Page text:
VCU Surgical Weight Loss Center
 
Weight Loss Options

 

Sleeve Gastrectomy

illustrationSleeve gastrectomy is a surgical weight-loss procedure in which a major portion of the stomach is removed to leave the size of the resulting stomach to about 25% of its original volume, therefore limiting the amount of food you can eat by helping you to feel full, sooner. It allows for normal digestion and absorption so that food consumed passes through the digestive tract in the usual order, allowing it to be fully absorbed in the body.

During a sleeve gastrectomy, a thin vertical sleeve of stomach is created using a stapling device, and the rest of the stomach is removed. The remaining portion is shaped like a sleeve and is about the size of a banana. The severed edges are sealed together by three rows of staples to form a “sleeve” or tube.

patientThe majority of weight loss sleeve gastrectomies performed today use a laparoscopic technique, which is considered minimally invasive. Laparoscopic surgery usually results in a shorter hospital stay, faster recovery, smaller scars, and less pain than open surgical procedures.

If you're considering sleeve gastrectomy surgery, we encourage you to call any of our experienced bariatric surgeons at the Surgical Weight Loss Center. You can learn more about the risks and benefits of surgical weight loss and meet our bariatric team. We also encourage you to read testimonials from some of our patients.

There's no pressure to make a commitment regarding your weight-loss—and no better way to find out and consider all of the options for weight loss surgery.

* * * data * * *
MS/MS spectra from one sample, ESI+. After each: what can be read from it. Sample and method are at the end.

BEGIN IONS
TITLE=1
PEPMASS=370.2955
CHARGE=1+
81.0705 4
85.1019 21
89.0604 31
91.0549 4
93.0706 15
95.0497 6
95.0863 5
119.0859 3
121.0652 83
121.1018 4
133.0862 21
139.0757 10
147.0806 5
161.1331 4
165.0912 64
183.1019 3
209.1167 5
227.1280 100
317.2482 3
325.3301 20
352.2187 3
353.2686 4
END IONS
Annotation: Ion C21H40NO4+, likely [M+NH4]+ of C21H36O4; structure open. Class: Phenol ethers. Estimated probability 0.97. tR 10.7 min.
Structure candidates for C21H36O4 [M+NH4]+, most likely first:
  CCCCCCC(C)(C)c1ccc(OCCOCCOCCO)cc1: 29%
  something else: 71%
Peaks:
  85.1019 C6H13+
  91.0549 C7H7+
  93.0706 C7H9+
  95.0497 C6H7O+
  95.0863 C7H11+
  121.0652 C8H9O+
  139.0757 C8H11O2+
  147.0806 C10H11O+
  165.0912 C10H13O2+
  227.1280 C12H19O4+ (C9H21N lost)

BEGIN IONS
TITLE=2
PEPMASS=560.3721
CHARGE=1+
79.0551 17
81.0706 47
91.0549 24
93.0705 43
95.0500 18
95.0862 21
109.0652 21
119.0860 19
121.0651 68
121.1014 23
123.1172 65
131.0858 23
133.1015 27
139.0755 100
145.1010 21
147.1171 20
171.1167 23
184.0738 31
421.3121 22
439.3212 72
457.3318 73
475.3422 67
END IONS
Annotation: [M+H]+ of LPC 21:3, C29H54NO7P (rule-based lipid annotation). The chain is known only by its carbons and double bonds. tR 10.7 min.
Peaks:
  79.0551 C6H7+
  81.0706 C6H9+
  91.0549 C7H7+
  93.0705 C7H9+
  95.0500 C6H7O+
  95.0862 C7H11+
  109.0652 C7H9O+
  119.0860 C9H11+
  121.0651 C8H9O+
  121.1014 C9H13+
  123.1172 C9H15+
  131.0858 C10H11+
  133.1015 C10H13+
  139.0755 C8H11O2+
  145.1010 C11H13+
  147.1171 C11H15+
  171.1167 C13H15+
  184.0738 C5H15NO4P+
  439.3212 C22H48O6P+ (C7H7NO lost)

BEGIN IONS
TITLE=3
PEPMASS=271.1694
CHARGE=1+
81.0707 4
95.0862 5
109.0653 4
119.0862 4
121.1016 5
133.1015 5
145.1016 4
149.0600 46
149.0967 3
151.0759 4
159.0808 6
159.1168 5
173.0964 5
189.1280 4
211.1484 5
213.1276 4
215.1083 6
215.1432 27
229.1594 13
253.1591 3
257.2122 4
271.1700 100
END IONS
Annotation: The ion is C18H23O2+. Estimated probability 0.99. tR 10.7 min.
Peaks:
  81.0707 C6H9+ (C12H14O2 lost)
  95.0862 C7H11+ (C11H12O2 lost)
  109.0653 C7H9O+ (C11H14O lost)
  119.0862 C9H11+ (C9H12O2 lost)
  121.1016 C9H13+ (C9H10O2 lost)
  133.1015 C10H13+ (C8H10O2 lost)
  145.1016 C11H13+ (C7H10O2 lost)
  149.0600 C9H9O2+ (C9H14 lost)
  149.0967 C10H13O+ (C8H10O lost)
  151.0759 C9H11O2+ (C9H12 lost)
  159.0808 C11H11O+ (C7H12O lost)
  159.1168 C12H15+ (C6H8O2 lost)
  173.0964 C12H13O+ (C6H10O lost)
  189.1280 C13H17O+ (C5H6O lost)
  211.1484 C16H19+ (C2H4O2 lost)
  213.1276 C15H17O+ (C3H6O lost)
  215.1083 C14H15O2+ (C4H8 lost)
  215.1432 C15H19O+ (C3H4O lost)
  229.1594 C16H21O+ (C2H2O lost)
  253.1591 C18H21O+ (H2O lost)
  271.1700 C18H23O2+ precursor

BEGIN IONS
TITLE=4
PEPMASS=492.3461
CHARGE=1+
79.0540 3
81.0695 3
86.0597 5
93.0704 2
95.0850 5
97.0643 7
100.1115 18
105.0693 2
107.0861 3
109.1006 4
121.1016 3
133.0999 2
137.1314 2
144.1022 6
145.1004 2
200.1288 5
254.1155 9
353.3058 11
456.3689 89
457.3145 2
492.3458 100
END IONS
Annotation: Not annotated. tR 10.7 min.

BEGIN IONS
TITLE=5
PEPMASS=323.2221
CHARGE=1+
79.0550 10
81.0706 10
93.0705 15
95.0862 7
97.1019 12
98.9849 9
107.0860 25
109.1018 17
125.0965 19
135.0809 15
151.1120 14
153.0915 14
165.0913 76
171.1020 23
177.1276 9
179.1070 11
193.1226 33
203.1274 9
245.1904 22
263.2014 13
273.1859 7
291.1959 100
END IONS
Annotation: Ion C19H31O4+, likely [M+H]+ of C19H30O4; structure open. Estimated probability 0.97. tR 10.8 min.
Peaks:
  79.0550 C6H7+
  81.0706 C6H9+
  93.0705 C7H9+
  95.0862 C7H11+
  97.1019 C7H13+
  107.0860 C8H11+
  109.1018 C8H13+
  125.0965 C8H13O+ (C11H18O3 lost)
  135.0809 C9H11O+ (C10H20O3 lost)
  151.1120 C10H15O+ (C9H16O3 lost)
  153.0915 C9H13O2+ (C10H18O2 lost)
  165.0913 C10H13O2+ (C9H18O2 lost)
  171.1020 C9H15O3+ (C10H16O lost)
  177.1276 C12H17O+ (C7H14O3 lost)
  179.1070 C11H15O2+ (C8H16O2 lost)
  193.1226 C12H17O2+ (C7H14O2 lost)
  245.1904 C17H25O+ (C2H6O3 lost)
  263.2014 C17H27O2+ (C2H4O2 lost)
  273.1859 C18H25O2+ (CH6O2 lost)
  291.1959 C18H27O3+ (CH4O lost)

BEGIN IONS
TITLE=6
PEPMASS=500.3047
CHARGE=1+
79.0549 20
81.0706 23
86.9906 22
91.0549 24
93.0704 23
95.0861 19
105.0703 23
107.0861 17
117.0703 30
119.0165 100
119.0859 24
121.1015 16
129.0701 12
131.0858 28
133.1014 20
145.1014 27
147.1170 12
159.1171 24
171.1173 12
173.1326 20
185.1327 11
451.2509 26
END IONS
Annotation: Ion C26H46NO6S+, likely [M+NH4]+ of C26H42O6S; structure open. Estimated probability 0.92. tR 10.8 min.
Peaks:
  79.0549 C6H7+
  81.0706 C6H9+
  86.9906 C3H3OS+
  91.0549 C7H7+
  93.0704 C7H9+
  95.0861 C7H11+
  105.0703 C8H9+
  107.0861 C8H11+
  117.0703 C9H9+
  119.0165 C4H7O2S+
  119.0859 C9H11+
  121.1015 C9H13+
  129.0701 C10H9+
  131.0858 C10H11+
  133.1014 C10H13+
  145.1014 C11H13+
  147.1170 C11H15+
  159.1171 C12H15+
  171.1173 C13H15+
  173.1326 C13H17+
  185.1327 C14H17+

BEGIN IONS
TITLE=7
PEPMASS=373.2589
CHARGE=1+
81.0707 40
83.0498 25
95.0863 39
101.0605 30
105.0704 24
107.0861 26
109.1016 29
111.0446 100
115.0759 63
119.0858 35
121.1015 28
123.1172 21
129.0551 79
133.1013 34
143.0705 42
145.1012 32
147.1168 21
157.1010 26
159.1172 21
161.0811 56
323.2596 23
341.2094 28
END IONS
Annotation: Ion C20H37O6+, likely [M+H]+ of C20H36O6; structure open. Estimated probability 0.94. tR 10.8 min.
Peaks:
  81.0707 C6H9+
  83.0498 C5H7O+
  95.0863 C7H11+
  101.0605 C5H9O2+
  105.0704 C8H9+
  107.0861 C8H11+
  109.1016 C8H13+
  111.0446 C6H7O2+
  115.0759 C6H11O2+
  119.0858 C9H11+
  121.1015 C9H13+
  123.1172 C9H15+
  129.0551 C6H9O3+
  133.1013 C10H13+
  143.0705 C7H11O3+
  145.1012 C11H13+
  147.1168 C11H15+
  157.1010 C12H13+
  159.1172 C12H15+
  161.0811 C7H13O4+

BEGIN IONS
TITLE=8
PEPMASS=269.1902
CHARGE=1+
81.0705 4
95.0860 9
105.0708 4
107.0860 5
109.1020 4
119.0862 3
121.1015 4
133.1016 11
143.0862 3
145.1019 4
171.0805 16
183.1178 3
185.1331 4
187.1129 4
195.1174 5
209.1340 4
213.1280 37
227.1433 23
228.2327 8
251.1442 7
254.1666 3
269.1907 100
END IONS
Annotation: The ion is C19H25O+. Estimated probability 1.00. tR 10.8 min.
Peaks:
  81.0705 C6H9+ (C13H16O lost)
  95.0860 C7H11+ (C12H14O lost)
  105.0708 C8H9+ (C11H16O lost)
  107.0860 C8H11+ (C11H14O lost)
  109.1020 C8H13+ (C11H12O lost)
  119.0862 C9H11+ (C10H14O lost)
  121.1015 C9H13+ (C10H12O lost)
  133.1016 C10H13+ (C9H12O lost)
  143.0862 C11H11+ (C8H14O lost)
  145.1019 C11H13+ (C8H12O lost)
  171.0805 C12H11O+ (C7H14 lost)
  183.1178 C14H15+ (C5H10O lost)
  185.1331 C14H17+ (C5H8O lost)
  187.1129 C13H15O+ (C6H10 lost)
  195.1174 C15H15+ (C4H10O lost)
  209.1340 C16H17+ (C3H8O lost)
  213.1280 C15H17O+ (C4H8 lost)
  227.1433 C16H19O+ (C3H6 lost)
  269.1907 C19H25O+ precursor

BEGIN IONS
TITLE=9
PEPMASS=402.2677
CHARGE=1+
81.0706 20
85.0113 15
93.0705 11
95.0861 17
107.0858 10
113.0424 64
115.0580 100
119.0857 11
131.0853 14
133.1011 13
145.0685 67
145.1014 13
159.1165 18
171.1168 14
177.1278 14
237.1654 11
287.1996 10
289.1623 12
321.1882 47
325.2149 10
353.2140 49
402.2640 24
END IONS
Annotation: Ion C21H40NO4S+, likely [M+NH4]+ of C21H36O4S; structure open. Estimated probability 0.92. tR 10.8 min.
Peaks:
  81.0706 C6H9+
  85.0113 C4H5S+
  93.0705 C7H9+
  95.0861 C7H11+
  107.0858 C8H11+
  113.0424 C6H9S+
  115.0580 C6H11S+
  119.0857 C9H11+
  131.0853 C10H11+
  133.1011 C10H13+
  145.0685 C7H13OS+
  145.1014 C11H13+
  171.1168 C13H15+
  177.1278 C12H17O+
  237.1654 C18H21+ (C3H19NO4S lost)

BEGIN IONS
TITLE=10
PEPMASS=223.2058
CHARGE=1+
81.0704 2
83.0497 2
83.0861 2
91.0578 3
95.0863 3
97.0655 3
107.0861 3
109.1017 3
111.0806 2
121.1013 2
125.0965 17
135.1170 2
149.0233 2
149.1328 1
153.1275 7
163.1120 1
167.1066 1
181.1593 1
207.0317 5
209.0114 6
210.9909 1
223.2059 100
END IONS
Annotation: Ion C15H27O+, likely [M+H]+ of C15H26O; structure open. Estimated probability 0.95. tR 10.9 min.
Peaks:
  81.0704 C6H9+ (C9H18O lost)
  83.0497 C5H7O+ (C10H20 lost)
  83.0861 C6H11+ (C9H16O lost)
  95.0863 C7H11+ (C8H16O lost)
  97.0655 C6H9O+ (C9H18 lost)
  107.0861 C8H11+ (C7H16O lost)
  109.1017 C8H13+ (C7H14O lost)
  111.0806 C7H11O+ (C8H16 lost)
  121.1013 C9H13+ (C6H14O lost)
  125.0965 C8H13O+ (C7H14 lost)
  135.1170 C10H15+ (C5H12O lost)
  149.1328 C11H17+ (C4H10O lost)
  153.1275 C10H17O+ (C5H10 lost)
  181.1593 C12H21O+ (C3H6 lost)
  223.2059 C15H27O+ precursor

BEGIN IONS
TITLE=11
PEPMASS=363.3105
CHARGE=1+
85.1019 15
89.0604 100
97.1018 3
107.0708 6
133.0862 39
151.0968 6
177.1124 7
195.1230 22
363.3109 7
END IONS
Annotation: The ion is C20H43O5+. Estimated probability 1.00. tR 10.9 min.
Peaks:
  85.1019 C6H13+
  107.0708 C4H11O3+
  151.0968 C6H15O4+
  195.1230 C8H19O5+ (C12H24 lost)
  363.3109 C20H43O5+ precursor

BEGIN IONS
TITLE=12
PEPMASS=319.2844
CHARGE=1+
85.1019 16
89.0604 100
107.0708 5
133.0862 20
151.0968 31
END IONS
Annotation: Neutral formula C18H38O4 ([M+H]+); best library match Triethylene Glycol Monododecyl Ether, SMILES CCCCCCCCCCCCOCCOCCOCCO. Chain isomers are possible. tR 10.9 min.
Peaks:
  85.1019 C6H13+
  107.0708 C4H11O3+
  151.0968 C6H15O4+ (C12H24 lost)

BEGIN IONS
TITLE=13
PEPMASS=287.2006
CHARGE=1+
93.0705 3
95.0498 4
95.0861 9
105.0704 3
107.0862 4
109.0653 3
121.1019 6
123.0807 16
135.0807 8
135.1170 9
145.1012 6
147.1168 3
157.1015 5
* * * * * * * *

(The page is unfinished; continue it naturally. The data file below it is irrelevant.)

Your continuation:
Call us today: 804.827.0045

Key Clinical Points:

Laparoscopic sleeve gastrectomy is a safe and effective primary procedure for weight loss in patients with severe obesity, without the risk of marginal ulcers, internal hernias, malabsorption issues, adjustments, or foreign-body complications of other bariatric surgical procedures. Life-long vitamin and iron supplementation is less stringent than with the gastric bypass. On the other hand, unlike the gastric band, it is not reversible.

Indications include the same as those for other bariatric procedures. At our institution, this procedure is offered to patients who meet National Institutes of Health guidelines (BMI > 40 kg/m2  or  BMI >35 kg/m2)  with major comorbid conditions such as diabetes, hypertension, sleep apnea or crippling arthritis) and one of the following: the patient expresses a preference for this approach versus others, is a patient for whom other approaches are contraindicated (eg, intolerant of oral iron or  must take nonsteroidal anti-inflammatory drugs such as ibuprofen).

The procedure is contraindicated in patients with a strong history of acid reflux, esophageal varices, and autoimmune connective tissue disorders.


Bellanger DE, Greenway FL. Laparoscopic sleeve gastrectomy, 529 cases without a leak: short-term results and technical considerations. (PDF) Obes Surg. 2011 Feb;21(2):146-50.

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